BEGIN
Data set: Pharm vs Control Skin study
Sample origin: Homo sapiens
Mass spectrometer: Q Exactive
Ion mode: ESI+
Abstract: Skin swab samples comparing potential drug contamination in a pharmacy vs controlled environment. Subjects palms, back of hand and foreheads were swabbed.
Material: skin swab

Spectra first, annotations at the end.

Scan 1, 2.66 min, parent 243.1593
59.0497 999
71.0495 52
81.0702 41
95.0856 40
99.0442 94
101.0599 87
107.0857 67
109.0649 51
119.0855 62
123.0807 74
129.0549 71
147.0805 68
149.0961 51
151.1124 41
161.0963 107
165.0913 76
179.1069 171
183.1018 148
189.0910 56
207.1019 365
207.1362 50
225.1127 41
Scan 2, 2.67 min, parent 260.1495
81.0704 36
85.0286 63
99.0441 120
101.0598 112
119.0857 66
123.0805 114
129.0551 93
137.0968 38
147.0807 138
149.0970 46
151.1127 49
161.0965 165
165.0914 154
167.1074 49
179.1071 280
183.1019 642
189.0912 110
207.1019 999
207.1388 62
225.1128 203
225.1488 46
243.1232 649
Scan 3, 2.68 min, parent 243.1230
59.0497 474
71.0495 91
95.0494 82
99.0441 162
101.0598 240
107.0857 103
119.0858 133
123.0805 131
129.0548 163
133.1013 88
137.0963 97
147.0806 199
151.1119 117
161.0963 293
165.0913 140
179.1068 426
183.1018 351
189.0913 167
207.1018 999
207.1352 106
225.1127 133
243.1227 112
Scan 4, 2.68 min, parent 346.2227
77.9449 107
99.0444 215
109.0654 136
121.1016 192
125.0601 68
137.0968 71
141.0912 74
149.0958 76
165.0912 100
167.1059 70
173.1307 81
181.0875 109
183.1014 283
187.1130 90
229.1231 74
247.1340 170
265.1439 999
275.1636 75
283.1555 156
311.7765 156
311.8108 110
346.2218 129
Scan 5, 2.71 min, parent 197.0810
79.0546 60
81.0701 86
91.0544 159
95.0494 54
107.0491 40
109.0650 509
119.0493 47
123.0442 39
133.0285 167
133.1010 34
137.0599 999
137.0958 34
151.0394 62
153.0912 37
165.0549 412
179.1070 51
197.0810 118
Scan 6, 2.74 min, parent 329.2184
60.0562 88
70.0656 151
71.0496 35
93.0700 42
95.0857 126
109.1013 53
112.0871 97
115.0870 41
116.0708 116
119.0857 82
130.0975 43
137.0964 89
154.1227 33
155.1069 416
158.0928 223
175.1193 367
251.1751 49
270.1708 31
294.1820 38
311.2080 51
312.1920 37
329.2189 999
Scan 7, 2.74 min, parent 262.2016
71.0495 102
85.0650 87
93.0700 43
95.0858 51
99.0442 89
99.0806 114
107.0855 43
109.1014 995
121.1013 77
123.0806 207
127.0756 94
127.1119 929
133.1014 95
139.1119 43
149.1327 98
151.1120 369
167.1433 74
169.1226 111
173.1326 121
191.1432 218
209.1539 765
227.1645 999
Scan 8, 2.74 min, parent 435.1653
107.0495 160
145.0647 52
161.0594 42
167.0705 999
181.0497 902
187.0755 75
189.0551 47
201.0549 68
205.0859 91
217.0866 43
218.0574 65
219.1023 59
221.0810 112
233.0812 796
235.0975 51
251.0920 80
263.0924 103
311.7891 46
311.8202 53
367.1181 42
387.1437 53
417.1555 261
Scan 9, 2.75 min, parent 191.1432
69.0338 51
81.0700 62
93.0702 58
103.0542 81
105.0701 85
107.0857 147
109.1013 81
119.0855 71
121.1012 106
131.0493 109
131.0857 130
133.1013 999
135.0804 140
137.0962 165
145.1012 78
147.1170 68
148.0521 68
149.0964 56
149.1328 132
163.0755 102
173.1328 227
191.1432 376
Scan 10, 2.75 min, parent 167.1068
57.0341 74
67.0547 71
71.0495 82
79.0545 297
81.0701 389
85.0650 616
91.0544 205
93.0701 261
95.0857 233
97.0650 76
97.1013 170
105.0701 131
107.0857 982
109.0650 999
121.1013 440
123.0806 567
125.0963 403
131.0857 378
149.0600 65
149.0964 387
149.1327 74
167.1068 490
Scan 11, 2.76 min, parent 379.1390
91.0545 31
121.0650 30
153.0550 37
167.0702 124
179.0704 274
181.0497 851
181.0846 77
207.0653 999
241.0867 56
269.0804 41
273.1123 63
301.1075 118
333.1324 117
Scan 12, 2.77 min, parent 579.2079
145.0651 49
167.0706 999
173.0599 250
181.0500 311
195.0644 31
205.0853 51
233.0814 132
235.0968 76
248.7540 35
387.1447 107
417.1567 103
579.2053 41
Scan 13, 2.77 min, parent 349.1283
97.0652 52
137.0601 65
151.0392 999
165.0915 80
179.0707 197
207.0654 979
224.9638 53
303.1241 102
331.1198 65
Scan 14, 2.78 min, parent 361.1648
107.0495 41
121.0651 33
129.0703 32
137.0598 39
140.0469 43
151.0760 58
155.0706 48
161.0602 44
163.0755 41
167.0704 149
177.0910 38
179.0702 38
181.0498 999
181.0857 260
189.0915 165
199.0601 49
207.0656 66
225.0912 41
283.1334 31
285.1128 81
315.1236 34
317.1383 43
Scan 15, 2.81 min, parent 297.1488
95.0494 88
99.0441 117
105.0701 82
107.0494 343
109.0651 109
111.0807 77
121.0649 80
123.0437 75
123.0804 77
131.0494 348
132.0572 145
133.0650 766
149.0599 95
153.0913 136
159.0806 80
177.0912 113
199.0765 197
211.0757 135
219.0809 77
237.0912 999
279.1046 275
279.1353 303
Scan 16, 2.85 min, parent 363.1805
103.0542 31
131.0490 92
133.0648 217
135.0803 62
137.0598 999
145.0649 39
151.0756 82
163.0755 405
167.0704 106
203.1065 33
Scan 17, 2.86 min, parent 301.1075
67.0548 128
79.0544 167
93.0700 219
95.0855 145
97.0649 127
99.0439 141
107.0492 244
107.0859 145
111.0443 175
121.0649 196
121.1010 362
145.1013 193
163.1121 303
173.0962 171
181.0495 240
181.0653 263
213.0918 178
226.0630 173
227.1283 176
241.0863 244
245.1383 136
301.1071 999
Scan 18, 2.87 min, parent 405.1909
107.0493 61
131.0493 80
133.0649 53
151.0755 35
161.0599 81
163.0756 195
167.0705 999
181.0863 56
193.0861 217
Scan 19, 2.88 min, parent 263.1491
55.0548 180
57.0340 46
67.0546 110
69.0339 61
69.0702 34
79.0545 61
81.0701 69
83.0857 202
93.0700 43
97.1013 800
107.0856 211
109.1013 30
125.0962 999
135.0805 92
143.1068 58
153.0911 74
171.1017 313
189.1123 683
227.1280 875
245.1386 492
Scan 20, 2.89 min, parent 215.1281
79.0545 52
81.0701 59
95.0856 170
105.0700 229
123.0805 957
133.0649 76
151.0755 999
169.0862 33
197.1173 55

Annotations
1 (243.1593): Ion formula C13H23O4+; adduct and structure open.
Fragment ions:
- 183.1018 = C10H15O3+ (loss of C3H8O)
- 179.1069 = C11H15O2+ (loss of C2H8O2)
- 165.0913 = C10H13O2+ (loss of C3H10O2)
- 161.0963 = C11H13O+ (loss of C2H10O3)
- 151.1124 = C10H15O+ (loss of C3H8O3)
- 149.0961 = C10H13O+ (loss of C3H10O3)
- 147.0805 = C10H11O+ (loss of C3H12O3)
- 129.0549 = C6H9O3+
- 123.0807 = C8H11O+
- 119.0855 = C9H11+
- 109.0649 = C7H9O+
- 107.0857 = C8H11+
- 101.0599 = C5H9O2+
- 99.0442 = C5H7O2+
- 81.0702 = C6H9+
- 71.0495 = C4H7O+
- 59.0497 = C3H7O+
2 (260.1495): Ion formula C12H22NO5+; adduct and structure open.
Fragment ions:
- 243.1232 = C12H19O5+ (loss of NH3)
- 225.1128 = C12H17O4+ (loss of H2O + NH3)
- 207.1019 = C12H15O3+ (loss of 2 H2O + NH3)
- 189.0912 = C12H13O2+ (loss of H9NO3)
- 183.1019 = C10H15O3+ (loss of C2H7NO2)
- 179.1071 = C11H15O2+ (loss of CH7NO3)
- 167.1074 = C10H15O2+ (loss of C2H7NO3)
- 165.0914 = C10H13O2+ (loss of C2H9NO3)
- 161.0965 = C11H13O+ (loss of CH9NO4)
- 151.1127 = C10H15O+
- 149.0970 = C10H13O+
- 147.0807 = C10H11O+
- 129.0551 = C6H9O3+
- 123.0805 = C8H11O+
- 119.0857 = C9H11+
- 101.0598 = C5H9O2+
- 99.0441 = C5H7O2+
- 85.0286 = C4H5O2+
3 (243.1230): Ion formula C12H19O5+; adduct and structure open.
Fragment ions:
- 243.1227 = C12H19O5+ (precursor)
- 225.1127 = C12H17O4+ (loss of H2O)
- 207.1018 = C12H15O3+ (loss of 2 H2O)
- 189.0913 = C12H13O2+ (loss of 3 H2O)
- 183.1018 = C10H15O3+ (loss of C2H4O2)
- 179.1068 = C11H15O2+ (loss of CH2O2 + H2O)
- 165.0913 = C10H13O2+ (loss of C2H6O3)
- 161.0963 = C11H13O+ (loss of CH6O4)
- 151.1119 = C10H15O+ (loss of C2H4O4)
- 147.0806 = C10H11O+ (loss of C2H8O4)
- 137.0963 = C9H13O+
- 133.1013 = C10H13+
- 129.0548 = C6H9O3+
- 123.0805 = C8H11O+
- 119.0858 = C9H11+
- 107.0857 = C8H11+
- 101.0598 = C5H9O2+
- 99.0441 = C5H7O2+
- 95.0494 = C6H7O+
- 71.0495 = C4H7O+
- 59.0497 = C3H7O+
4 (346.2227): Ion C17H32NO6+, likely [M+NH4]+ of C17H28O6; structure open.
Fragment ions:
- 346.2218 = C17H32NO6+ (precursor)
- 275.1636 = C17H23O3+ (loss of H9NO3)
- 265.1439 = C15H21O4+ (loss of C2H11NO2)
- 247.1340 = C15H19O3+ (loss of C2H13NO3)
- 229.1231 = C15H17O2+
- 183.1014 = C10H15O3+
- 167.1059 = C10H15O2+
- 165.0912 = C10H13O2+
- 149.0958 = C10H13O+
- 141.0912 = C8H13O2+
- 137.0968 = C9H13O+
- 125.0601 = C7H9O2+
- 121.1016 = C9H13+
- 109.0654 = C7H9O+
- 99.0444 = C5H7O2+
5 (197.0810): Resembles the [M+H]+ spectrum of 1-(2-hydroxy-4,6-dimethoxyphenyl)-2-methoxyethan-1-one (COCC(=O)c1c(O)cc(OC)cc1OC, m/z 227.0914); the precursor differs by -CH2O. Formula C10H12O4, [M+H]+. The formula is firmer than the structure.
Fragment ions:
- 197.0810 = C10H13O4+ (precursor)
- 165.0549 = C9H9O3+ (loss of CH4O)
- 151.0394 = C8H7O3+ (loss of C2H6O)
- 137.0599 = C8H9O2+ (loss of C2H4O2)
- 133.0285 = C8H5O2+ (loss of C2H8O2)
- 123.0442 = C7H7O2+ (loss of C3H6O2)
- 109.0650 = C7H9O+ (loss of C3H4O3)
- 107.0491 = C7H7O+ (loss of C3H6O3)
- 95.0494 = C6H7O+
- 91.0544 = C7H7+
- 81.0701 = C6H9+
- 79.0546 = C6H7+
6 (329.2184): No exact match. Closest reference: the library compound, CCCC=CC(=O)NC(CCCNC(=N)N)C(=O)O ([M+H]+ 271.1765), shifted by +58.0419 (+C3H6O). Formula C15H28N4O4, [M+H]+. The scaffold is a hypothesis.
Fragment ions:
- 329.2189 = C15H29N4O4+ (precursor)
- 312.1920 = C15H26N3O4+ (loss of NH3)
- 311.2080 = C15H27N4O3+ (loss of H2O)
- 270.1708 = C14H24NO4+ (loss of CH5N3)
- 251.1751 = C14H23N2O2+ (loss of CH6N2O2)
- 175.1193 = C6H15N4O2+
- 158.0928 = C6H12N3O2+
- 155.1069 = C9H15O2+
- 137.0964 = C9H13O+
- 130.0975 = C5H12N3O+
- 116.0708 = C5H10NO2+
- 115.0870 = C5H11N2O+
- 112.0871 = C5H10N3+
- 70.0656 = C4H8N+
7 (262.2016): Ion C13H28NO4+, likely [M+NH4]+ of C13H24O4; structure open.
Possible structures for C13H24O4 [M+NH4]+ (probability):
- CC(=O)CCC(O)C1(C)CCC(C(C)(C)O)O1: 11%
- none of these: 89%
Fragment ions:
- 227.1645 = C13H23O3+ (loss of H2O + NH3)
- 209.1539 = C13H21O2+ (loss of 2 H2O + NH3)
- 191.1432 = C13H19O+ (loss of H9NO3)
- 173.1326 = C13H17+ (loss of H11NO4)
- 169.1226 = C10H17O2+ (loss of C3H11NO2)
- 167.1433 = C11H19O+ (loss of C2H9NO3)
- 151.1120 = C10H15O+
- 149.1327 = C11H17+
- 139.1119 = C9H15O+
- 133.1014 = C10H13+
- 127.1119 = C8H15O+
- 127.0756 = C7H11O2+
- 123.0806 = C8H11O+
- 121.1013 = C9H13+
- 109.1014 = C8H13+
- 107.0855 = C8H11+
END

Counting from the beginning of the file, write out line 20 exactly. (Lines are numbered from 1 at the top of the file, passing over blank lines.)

147.0805 68